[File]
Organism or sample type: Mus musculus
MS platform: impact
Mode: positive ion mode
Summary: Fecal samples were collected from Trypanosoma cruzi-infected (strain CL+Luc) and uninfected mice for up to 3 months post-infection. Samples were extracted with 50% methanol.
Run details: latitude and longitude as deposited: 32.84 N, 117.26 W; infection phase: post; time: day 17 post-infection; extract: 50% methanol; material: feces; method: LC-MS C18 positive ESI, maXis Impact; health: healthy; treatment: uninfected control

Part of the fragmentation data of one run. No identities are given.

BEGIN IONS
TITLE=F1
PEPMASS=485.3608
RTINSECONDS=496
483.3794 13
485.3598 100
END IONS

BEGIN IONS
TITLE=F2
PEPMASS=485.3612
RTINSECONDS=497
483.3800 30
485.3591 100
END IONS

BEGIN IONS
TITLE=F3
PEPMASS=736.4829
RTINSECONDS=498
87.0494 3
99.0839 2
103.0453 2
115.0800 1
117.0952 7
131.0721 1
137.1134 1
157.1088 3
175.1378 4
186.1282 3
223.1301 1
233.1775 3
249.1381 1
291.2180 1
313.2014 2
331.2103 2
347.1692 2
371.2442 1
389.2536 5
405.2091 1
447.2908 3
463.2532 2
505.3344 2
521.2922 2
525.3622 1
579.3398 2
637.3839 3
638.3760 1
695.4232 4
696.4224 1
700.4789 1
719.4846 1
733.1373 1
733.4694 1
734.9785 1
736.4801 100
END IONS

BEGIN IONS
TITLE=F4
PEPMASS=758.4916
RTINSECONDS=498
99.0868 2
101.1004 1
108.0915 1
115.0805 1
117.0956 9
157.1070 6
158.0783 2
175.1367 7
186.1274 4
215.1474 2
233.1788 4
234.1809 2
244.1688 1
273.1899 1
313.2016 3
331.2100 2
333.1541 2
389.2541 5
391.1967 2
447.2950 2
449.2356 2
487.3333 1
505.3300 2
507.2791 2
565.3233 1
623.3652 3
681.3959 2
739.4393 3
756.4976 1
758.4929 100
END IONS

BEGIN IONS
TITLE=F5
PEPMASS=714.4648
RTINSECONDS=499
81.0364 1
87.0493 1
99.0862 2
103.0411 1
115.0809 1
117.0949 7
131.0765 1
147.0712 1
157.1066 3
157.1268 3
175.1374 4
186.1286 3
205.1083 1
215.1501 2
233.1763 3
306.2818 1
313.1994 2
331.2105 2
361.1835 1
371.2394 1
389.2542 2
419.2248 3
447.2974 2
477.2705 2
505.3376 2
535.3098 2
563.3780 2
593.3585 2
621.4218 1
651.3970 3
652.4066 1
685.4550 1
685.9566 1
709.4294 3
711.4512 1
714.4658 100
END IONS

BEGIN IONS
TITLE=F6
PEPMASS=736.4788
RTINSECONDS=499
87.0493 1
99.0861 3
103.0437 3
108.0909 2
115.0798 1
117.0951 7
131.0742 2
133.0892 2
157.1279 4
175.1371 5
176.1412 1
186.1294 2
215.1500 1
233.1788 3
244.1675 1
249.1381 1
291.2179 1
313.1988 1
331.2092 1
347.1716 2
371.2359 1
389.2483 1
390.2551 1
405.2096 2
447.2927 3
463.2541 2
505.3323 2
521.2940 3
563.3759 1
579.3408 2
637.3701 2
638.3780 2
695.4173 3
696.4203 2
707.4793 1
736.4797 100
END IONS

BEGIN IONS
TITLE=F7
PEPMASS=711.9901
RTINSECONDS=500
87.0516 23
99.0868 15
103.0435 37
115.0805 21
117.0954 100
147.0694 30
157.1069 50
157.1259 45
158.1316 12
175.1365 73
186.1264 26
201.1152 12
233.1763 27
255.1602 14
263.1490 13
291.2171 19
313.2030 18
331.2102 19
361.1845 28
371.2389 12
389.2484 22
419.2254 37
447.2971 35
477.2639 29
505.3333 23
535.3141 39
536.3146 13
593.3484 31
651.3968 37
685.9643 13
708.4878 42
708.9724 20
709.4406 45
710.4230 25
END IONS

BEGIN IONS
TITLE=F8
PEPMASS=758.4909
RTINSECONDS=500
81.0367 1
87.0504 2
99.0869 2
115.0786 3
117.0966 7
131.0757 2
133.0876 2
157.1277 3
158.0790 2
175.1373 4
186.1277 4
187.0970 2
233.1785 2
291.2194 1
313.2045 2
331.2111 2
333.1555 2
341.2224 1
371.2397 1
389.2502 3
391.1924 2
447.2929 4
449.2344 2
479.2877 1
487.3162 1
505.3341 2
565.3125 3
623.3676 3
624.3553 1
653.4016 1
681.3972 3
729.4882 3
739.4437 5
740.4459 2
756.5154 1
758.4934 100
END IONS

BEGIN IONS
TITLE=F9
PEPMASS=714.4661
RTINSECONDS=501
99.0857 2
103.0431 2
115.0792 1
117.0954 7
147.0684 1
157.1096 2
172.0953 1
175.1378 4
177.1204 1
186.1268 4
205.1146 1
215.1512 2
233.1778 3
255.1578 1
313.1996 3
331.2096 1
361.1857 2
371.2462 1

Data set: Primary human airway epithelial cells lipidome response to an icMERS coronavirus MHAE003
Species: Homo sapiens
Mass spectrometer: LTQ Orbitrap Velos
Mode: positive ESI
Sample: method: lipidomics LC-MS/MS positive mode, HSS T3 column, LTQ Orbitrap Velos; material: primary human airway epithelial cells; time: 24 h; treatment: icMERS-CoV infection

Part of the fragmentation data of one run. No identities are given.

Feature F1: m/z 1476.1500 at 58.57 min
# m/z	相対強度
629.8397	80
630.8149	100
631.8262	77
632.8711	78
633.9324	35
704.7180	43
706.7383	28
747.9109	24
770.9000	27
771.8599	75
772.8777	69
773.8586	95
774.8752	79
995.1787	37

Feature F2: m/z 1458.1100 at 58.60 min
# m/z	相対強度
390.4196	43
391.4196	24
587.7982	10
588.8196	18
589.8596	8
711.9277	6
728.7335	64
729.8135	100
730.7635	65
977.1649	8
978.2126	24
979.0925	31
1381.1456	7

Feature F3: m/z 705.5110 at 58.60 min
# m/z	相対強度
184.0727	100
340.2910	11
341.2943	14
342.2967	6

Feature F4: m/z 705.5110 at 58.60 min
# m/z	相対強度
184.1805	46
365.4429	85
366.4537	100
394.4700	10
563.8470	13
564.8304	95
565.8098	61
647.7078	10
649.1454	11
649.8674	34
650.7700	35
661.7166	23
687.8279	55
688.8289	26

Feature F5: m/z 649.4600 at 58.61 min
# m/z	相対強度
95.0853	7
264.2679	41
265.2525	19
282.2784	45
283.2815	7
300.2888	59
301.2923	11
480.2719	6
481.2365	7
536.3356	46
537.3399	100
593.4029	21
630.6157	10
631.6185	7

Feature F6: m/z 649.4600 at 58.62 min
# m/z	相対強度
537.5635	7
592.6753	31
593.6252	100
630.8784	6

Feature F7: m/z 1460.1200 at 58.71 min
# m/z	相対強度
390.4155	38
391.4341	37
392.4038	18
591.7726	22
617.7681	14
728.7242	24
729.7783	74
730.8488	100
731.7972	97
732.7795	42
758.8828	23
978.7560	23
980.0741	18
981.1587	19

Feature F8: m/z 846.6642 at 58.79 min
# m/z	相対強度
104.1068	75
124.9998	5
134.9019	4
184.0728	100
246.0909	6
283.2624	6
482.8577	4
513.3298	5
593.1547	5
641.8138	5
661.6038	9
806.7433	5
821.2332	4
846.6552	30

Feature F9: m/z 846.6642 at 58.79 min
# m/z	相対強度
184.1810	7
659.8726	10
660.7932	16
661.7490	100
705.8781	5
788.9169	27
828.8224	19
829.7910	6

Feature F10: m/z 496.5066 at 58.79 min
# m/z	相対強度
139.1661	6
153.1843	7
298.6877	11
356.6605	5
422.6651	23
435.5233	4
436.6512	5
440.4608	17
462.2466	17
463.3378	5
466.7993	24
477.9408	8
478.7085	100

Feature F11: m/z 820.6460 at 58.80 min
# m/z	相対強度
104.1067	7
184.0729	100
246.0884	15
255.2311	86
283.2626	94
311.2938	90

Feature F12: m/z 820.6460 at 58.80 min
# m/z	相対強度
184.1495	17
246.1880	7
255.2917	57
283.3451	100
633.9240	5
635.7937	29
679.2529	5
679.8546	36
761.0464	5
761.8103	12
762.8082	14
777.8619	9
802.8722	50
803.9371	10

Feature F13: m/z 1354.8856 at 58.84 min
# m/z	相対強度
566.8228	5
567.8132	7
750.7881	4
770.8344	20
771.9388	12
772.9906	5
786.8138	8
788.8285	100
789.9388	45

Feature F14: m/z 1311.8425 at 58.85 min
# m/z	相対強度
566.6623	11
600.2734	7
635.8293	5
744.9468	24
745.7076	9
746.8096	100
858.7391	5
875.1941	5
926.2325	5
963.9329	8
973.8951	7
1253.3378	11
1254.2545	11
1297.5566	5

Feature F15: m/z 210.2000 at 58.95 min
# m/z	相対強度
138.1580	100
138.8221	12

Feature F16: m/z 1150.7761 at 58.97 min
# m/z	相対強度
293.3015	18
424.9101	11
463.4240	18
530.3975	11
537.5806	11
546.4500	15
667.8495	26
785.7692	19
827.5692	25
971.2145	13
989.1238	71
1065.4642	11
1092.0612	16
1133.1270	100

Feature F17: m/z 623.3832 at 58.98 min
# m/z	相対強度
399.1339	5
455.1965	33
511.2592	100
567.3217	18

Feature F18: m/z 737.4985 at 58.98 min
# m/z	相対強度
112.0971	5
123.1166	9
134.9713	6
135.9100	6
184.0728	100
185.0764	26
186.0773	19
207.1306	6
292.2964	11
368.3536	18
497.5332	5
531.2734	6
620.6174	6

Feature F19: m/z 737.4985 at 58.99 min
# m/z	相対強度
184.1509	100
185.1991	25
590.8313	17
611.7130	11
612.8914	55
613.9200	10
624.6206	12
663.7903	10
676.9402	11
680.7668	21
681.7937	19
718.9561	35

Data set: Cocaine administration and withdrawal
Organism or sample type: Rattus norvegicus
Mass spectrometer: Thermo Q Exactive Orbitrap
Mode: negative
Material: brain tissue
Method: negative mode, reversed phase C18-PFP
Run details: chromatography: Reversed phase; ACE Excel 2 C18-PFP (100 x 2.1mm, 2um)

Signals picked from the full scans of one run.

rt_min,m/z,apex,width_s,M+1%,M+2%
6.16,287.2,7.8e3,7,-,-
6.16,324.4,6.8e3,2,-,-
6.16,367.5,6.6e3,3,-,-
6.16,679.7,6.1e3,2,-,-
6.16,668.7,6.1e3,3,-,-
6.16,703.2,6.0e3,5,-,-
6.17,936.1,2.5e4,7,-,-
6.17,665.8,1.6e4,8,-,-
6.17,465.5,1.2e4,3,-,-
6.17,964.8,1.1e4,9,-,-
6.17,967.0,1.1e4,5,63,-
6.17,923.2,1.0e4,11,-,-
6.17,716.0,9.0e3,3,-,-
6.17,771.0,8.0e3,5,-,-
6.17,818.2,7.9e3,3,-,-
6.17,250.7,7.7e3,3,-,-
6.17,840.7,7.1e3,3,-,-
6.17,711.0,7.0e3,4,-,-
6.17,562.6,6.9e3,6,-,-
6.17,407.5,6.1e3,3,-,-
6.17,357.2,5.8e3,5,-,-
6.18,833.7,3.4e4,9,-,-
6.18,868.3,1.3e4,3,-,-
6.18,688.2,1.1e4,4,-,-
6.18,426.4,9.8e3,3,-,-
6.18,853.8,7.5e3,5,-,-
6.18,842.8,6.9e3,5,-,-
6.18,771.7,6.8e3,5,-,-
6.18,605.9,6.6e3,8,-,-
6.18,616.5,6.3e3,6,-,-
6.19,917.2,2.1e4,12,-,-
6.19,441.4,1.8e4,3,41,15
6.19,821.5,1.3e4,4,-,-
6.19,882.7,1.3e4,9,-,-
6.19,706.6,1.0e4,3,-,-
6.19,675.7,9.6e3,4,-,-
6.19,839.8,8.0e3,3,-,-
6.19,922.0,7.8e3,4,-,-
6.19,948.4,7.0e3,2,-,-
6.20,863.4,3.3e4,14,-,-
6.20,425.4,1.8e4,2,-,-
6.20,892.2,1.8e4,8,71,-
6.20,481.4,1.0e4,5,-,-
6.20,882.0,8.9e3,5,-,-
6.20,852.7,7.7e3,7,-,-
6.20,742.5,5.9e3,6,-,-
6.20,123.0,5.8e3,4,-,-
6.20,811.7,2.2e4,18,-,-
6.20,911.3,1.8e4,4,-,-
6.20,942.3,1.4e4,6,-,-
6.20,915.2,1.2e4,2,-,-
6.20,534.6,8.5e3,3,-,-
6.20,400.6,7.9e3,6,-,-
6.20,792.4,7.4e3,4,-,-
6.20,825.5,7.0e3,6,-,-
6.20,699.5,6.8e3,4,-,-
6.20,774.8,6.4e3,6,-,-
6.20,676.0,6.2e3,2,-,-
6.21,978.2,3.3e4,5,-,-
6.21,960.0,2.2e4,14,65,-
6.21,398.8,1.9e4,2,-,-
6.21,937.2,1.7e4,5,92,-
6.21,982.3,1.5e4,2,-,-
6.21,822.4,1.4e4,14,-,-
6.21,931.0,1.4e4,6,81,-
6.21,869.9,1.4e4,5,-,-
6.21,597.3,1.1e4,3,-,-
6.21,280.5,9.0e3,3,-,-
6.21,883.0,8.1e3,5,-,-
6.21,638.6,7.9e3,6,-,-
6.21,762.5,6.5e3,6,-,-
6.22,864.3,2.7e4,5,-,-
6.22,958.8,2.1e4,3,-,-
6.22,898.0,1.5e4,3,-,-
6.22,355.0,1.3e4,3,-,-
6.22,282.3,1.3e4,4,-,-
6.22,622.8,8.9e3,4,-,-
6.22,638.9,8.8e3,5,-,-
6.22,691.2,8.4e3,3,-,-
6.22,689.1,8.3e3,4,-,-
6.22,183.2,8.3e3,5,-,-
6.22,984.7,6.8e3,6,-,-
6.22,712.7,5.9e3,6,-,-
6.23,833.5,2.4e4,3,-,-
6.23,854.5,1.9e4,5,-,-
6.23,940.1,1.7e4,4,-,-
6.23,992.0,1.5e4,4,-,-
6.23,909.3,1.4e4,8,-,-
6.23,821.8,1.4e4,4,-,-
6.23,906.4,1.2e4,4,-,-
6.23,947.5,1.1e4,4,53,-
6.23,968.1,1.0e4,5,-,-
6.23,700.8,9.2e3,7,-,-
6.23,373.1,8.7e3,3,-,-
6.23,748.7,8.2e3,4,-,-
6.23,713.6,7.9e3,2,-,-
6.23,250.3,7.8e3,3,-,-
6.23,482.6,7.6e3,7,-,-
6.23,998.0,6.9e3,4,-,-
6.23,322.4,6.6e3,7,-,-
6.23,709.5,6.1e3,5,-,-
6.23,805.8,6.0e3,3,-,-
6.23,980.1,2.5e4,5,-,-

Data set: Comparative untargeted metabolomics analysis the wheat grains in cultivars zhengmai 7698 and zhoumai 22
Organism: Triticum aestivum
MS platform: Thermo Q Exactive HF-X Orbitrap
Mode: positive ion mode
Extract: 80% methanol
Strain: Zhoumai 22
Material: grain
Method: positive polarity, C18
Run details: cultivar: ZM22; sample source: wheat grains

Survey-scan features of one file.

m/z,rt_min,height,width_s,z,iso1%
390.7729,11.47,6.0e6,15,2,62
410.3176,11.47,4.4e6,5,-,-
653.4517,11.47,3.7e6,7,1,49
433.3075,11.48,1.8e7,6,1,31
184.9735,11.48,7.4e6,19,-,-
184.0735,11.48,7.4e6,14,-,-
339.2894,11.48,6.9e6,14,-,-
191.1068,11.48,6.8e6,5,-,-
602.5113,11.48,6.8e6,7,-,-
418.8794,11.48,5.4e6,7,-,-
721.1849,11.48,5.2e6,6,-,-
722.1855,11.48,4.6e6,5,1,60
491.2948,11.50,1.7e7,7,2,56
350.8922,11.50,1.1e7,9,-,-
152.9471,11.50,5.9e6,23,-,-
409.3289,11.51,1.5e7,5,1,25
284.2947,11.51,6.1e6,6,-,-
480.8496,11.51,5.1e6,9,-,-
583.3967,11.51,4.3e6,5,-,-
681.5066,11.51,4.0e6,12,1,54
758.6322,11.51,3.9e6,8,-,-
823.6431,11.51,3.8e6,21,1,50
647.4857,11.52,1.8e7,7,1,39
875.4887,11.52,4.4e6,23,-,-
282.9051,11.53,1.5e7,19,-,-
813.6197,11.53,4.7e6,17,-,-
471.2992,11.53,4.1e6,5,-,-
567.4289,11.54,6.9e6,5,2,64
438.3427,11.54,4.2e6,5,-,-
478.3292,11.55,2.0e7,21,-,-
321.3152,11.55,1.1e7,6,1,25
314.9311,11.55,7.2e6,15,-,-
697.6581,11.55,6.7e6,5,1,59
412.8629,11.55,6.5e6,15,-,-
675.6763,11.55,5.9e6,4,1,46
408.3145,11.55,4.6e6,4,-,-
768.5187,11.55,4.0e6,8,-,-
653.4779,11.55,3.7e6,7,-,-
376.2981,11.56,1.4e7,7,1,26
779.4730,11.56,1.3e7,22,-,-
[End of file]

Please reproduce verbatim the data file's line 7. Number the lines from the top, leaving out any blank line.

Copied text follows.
BEGIN IONS